The Mental Health Practice - PRINCIPAL - Tammy Groves, Solicitor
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Review of the Operation of ss.135 and 136 of the Mental Health Act 1983 in England and Wales - April 2014
My heart bleeds when I see vulnerable patients being represented very badly
Do Tribunals love CTOs as much as Psychiatrists do? Part 2
Do Tribunals love CTOs as much as Psychiatrists do?
Patients' experiences of the First-tier Tribunal (Mental Health)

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CTOs Tribunal MP v Mersey Care NHS Trust [2011] UKUT 107 (AAC
Legal aid cuts, Reform of legal aid, House of Commons Justice Committee Report
Patients' experience of Mental Health Tribunals, Report of Administrative Justice and Tribunal's
Qualifications of legal representatives
Review of Mental Health Legislation
RN v CC (2011) UKUT x (AAC, CTOs
S.2, Mental Health Act, Mental Health Law, Tribunal, Application, Tammy Groves,R (Modaresi) v SSH
Zombification, Tony Zigmond, Increase in Admissions under the Mental Health Act 1983, CTOs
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The Mental Health Law Blog

Review of the Operation of ss.135 and 136 of the Mental Health Act 1983 in England and Wales - April 2014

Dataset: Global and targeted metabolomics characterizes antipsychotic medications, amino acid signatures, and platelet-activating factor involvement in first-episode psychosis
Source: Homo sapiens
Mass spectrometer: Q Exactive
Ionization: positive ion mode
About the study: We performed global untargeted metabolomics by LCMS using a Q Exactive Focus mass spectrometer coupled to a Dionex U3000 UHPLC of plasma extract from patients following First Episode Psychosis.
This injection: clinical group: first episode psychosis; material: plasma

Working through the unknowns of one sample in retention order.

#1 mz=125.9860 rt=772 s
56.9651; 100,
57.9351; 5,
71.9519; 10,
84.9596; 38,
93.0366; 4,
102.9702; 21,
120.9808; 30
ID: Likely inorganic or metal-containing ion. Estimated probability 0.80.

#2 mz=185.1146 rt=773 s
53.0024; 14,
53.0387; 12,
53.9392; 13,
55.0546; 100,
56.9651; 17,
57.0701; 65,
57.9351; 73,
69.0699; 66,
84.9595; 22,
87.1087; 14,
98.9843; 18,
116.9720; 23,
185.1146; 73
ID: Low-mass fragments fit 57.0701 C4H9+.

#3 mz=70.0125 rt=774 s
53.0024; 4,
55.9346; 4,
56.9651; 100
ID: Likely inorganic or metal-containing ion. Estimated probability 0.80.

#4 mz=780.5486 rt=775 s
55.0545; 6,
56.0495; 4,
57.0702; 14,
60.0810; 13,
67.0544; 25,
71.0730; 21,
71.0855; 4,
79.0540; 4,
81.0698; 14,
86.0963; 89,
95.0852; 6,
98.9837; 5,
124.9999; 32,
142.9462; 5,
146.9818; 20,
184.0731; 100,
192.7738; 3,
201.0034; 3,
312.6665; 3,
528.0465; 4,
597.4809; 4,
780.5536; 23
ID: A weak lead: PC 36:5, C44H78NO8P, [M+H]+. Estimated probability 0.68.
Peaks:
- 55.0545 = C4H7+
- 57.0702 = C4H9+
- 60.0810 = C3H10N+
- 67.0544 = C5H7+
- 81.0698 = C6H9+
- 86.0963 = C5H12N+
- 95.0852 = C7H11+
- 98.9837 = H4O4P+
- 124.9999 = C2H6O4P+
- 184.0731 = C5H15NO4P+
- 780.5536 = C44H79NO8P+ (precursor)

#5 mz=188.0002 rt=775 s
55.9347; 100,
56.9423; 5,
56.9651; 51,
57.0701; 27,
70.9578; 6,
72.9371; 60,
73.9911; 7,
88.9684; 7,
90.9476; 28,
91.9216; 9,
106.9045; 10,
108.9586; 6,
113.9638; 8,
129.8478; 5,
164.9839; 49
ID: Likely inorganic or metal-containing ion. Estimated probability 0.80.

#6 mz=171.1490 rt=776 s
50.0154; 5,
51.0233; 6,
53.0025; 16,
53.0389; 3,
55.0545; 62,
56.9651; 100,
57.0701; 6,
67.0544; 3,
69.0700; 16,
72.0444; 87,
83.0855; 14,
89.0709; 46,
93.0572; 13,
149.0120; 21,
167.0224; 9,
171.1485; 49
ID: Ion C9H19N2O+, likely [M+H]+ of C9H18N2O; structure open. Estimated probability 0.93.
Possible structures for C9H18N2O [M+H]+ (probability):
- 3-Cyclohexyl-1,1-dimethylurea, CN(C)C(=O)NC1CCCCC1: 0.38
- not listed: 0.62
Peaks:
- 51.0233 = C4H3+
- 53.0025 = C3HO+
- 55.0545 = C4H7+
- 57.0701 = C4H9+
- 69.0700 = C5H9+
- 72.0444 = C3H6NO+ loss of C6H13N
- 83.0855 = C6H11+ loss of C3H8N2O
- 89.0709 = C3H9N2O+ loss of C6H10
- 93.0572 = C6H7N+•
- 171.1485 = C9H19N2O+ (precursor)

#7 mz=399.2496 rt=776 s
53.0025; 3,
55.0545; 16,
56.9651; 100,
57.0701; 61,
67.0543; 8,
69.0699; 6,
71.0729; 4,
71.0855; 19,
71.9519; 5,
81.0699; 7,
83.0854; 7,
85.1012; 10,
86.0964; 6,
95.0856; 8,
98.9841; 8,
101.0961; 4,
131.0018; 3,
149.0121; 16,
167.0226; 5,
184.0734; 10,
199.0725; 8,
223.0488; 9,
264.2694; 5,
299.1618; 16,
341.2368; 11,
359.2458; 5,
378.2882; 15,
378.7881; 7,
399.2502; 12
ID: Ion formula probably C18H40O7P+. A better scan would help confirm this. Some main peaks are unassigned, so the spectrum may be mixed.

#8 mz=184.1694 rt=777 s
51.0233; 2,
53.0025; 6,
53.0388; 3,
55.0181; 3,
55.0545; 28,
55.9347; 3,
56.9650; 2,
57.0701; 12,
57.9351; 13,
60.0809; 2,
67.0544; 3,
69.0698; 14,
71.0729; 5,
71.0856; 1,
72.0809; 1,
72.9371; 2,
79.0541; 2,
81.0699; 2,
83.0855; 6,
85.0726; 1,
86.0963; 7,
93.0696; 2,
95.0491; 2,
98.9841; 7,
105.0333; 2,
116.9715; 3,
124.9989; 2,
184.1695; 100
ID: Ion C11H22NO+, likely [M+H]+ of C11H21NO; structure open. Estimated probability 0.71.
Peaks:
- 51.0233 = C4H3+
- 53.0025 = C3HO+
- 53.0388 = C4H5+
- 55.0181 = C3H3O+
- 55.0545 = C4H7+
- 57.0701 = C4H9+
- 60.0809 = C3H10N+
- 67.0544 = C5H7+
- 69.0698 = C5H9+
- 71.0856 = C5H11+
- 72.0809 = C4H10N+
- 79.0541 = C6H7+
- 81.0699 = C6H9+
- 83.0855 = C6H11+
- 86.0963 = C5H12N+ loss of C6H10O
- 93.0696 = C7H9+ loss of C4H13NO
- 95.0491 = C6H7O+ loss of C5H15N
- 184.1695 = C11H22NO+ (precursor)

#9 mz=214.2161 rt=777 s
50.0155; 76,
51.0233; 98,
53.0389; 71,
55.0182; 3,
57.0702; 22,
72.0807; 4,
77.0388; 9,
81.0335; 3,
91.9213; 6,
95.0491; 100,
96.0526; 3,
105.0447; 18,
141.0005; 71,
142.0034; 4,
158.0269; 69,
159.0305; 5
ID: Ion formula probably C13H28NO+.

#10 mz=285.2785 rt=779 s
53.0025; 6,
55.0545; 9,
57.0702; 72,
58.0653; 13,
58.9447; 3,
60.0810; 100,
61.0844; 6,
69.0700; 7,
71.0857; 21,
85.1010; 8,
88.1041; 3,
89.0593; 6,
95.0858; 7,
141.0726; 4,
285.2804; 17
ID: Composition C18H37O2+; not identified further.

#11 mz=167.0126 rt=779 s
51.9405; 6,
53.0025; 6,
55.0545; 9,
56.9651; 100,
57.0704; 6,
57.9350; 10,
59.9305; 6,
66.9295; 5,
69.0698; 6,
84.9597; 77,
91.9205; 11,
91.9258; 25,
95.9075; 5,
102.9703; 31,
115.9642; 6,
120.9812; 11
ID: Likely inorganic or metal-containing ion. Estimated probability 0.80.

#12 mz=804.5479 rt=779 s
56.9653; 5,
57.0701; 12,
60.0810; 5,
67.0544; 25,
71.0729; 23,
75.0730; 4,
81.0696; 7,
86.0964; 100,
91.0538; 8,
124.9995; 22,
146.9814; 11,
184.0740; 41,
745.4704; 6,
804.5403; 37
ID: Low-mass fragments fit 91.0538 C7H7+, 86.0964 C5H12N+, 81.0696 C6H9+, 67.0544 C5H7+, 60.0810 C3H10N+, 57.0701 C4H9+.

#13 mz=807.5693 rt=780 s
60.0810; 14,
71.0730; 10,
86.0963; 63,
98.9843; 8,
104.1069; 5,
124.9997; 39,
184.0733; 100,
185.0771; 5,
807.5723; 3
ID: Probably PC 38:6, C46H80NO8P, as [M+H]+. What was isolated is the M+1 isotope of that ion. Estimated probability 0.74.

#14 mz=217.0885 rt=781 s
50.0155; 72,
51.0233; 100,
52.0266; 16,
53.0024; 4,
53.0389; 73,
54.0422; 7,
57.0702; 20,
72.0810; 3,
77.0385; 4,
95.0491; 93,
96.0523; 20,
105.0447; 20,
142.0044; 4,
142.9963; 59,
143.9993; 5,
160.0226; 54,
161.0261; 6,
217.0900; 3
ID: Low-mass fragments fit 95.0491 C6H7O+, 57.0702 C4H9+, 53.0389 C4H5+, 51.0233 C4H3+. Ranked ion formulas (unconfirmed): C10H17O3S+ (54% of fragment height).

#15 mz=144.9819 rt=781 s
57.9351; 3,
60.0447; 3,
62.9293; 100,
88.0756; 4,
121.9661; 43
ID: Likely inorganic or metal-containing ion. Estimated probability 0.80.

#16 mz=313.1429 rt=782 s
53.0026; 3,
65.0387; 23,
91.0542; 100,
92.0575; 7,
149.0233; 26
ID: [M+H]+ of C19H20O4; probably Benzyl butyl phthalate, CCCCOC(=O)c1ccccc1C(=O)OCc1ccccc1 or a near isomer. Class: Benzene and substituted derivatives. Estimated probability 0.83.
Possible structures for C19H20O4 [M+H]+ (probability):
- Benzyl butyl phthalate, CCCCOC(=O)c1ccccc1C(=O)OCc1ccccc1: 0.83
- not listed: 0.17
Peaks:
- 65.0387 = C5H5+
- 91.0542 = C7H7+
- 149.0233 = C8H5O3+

Review of the Operation of ss.135 and 136 of the Mental Health Act 1983 in England and Wales
 
1.   What are the key sections of the Mental Health Act 1983 that are being reviewed in the consultation?
 
The consultation is reviewing the operation of sections 135 and 136 of the Mental Health Act 1983. This gives the police powers to temporarily remove people, who appear to be suffering from a mental disorder and who need urgent care, to a "place of safety" so that a mental health assessment can be carried out and appropriate arrangements made for their care.

My heart bleeds when I see vulnerable patients being represented very badly

We received a letter today from a local Trust.  This said that they have been receiving requests from patients about the qualifications of legal representatives advertising their services for Tribunal representation, and whether they are members of the Law Society Panel.  TheTrust was seeking further information to be supplied to them so that their patients could "make an informed choice" about the person who would be representing them at their Mental Health Review Tribunal.
 

Do Tribunals love CTOs as much as Psychiatrists do? Part 2

A recent case before the Upper Tier Tribunal suggests that perhaps not all Tribunalsdolove CTOs (community treatment orders).
 
In the case ofRN v CC (2011) UKUT x (AAC), the solicitor of a patient detained on s.3 was instructed by her client not to apply for discharge of the section, but rather to ask the Tribunal to use their powers under s.72 (3A) (a) of the Mental Health Act 1983 to recommend that the Responsible Clinician consider whether to make a CTO.  Sounds straight forward enough, but when the Solicitor proceeded to present her case to the Panel at the start of the Tribunal, the Judge stopped her in her tracks and told her that the Tribunal would NOT be making such a recommendation and invited her to consider what other position she might adopt.

Do Tribunals love CTOs as much as Psychiatrists do?